Most of real-world temporal networks are generated by non-Markovian processes, i.e. by processes that include memory effects. We analyzed a real world dataset of mobile phone calls and provided a simple empirical characterization of the effects of memory in its microscopic dynamical evolution. Considering the empirical evidences, we defined a novel generative model for time-varying networks with memory. The model mirrors many of the structural properties observed in the real network, like degree and weight heterogeneities, and shows the spontaneous emergence of non-trivial connectivity patterns characterized by strong and weak ties. We characterize the effects of non- Markovian and heterogeneous connectivity patterns on rumor spreading processes. Interestingly, we find that strong ties are responsible for constraining the rumor diffusion within localized groups of individuals. This evidence points out that strong ties may have an active role in weakening the spreading of information by constraining the dynamical process in clumps of strongly connected social groups.
The non-Markovian properties of real-world temporal networks have also been investigated. In particular, we have discussed which properties of a temporal network can lead to the slow-down or speed-up of propagation processes, and related these effects to the spectral properties of the network. We have indeed used a novel causality-preserving time-aggregated representation to analyze temporal networks from the perspective of spectral graph theory and provide one of the first analytical explanations for the frequently observed slow-down of information diffusion in empirical non-Markovian temporal networks. Using our approach we derived an analytical prediction for the magnitude of this slow-down and we validated our prediction against empirical data sets. Counter-intuitively, we further showed that non-Markovian properties could result in a speed-up of information diffusion that can be related to the spectral properties of the underlying temporal network.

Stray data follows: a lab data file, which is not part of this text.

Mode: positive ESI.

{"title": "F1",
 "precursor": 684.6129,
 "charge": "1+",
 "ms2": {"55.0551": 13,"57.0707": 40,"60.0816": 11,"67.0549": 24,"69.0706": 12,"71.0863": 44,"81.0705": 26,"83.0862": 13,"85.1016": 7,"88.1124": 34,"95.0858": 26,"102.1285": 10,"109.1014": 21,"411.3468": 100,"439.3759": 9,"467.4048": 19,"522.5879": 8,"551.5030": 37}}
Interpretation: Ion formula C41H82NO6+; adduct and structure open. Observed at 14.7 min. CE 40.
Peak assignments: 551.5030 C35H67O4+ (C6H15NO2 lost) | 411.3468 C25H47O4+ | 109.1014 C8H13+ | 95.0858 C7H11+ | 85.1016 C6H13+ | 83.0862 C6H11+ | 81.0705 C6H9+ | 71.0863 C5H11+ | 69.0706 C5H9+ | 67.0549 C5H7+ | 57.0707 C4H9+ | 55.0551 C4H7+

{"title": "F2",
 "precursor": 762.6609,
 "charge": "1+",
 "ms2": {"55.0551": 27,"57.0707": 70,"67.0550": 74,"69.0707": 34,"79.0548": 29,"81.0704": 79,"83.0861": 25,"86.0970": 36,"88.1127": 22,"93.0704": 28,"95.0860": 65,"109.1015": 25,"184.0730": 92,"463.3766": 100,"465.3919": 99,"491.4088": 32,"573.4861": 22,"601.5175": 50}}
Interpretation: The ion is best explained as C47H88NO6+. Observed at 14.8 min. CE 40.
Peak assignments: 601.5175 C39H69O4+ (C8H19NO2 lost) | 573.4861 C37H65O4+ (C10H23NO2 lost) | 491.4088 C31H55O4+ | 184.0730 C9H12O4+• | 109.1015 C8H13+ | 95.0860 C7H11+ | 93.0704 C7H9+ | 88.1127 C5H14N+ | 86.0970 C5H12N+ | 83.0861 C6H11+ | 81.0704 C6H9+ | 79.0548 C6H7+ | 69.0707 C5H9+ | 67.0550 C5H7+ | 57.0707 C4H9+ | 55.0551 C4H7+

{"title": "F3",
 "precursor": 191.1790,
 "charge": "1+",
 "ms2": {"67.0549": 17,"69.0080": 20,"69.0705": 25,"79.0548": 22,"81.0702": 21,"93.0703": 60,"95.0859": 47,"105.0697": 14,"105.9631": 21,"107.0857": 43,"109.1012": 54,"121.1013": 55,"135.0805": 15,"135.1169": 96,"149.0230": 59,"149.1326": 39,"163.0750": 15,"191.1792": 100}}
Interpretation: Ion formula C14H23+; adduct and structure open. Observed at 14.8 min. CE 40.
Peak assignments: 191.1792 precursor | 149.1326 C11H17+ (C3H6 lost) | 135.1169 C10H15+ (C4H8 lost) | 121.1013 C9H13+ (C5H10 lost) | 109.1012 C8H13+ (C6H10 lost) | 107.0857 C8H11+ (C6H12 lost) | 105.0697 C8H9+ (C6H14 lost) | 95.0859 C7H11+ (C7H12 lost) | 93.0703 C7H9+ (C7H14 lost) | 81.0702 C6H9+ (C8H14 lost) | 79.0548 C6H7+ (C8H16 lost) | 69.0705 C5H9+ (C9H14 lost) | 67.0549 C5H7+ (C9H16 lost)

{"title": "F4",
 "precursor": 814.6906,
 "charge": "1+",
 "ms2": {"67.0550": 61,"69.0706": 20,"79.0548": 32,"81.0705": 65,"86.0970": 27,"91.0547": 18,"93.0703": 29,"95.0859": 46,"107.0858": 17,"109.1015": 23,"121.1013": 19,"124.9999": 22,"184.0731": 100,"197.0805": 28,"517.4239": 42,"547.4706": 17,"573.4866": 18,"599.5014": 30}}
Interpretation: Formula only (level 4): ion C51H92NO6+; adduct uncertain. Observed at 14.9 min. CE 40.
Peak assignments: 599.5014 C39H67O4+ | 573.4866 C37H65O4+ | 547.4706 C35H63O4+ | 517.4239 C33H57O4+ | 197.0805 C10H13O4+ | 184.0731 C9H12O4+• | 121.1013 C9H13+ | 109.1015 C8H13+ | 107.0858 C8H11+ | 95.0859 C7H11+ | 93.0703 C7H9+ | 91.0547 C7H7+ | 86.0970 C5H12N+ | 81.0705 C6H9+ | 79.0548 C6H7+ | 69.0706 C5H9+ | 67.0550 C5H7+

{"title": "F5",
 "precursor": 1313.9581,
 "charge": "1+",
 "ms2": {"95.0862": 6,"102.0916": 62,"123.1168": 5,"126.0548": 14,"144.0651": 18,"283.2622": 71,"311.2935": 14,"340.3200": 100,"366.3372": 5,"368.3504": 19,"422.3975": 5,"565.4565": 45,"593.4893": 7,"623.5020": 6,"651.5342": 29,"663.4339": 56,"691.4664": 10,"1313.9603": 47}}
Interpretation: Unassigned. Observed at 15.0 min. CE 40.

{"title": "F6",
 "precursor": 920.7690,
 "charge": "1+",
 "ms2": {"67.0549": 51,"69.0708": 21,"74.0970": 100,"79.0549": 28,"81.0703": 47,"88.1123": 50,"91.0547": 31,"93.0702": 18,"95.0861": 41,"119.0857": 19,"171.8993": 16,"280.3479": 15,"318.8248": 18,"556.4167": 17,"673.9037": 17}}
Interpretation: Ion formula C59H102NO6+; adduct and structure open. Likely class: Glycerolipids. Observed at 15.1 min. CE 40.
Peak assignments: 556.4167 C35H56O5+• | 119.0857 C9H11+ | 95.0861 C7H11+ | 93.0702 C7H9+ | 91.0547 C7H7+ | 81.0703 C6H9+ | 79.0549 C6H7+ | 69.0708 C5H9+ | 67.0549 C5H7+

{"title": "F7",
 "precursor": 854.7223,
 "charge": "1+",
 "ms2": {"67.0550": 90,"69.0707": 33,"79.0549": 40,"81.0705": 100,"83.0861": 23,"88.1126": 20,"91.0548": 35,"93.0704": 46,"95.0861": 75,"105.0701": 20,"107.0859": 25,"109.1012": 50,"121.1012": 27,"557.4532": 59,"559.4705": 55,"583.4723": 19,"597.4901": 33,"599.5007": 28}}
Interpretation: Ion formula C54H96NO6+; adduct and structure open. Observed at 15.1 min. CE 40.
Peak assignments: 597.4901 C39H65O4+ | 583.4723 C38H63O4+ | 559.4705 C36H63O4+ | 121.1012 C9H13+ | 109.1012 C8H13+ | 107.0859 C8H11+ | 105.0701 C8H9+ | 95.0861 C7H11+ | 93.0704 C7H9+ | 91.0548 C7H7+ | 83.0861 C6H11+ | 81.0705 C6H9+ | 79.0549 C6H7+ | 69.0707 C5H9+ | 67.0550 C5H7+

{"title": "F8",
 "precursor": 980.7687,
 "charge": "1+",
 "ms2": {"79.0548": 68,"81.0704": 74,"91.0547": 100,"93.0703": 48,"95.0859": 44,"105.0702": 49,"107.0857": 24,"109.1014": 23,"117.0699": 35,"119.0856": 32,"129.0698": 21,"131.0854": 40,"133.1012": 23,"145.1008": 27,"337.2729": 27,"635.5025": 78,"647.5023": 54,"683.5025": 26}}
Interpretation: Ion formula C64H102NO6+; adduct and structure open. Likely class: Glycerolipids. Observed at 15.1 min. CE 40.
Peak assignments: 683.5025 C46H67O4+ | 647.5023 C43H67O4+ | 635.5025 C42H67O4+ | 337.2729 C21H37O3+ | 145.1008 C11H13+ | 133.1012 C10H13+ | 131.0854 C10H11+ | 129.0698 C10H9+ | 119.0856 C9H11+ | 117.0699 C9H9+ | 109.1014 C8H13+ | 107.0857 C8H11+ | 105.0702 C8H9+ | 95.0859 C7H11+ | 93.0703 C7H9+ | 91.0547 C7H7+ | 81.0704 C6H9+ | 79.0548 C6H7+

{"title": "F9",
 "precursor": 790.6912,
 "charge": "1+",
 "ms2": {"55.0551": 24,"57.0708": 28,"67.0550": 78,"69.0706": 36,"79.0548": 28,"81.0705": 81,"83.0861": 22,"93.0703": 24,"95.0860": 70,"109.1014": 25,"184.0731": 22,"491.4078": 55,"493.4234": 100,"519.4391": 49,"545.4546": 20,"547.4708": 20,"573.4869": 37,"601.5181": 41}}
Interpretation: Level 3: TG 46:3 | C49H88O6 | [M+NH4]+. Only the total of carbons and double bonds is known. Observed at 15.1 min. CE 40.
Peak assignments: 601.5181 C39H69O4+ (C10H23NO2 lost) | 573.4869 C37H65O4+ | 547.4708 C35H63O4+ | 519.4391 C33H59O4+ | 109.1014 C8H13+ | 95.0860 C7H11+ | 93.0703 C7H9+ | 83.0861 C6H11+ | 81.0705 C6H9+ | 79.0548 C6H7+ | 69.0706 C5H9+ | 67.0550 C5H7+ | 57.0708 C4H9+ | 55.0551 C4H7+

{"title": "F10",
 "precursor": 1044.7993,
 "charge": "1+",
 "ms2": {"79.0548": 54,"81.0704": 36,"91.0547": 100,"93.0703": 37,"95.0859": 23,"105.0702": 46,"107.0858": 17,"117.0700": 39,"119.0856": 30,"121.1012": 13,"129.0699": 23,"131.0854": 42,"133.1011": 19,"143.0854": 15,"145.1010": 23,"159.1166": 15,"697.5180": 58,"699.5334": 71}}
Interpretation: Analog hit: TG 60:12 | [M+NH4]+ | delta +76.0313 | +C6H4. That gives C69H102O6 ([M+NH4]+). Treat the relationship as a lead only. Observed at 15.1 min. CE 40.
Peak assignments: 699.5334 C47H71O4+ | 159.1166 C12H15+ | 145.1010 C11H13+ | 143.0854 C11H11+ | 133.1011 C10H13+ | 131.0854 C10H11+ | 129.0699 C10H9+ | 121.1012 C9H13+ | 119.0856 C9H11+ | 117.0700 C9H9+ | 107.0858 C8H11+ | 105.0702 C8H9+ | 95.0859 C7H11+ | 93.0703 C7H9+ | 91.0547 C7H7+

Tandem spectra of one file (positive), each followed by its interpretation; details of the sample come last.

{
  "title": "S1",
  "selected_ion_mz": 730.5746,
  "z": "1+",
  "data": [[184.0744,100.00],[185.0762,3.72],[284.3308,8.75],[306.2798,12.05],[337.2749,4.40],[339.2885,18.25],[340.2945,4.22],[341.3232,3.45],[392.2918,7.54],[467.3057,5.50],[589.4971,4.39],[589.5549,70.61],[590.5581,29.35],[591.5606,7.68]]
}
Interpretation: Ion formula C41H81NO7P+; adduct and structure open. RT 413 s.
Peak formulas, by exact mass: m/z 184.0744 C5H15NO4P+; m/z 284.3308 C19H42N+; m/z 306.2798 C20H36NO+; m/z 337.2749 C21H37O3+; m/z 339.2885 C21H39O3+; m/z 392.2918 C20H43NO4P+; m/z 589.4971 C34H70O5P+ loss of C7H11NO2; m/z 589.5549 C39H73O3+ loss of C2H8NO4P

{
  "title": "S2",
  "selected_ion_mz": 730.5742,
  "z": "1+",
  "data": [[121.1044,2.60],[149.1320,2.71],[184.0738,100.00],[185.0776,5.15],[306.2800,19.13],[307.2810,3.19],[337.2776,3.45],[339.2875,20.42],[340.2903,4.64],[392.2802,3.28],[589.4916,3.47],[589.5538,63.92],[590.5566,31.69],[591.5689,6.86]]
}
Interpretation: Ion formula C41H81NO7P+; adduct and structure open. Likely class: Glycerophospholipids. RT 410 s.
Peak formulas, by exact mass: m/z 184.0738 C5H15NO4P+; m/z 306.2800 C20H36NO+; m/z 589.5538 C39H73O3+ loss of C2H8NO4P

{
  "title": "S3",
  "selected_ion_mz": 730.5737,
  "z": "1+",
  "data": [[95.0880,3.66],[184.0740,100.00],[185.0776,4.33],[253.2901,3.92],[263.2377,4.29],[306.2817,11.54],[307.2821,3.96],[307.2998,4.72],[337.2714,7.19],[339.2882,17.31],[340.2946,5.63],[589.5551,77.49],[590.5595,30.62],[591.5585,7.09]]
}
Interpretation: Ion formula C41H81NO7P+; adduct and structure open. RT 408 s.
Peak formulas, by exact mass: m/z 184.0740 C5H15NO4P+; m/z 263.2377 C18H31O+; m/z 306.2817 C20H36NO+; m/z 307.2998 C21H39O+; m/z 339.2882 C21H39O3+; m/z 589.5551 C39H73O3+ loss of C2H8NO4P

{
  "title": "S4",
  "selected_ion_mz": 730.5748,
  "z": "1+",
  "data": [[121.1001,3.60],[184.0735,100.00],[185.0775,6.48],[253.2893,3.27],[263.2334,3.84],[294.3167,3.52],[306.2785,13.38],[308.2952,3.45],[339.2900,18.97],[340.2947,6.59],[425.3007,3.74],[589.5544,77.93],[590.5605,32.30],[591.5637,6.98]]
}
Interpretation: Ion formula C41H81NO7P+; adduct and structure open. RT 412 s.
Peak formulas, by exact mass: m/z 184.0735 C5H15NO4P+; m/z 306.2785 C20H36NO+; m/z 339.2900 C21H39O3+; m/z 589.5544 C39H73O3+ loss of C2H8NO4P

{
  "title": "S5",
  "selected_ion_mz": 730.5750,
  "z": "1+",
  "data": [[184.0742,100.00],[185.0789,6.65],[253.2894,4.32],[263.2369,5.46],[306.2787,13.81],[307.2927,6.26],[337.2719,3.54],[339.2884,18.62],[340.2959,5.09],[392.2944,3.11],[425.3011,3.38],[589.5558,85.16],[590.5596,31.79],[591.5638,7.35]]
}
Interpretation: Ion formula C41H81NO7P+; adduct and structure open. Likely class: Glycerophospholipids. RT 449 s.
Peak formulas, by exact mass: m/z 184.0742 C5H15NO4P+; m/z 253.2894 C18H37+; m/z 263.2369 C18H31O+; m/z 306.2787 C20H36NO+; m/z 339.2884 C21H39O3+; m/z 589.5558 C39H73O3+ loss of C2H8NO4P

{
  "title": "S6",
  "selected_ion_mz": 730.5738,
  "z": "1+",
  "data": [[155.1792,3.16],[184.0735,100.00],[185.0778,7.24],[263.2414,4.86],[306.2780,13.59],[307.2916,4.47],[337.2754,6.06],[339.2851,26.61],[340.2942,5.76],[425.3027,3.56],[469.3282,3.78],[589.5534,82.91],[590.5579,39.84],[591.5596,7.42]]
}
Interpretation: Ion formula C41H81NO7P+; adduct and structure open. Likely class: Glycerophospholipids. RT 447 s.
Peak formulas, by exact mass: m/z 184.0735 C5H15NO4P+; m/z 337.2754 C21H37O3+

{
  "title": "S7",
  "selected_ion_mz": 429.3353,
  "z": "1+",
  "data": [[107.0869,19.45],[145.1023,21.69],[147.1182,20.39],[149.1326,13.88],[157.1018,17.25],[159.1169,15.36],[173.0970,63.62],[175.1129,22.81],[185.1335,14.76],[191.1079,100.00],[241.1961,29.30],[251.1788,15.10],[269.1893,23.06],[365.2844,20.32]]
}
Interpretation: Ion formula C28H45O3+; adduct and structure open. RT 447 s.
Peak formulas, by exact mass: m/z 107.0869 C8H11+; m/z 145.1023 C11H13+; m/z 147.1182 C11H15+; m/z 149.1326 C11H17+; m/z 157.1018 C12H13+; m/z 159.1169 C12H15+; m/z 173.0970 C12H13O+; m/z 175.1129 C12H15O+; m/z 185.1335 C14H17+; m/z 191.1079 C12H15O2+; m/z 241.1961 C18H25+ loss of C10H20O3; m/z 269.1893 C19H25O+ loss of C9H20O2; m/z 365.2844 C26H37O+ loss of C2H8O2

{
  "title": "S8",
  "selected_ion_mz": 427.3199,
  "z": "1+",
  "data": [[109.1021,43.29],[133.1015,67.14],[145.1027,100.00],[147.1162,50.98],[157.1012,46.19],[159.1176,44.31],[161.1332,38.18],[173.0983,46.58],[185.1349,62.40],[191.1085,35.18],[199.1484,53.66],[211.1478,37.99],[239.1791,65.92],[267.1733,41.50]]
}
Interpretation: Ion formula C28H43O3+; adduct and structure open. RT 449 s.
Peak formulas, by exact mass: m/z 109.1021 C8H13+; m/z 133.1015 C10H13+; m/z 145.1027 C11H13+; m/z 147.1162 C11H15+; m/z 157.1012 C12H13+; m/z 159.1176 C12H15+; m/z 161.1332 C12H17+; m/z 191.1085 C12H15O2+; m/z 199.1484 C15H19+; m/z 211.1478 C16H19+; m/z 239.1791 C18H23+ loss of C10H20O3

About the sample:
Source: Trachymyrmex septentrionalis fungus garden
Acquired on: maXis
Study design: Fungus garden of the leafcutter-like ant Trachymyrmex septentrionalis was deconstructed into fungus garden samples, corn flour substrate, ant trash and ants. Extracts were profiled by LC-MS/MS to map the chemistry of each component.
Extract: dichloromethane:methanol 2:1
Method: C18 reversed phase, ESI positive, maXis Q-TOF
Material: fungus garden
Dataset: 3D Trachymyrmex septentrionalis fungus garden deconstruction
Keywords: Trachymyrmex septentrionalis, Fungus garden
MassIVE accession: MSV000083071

Overall, the presented results underline the subtleties inherent to the analysis of dynamical processes in exogenous time-varying networks. No one-fits-all picture exists, and a classification of dynamical process behaviour calls for a thorough analysis of each particular processes and networks considered.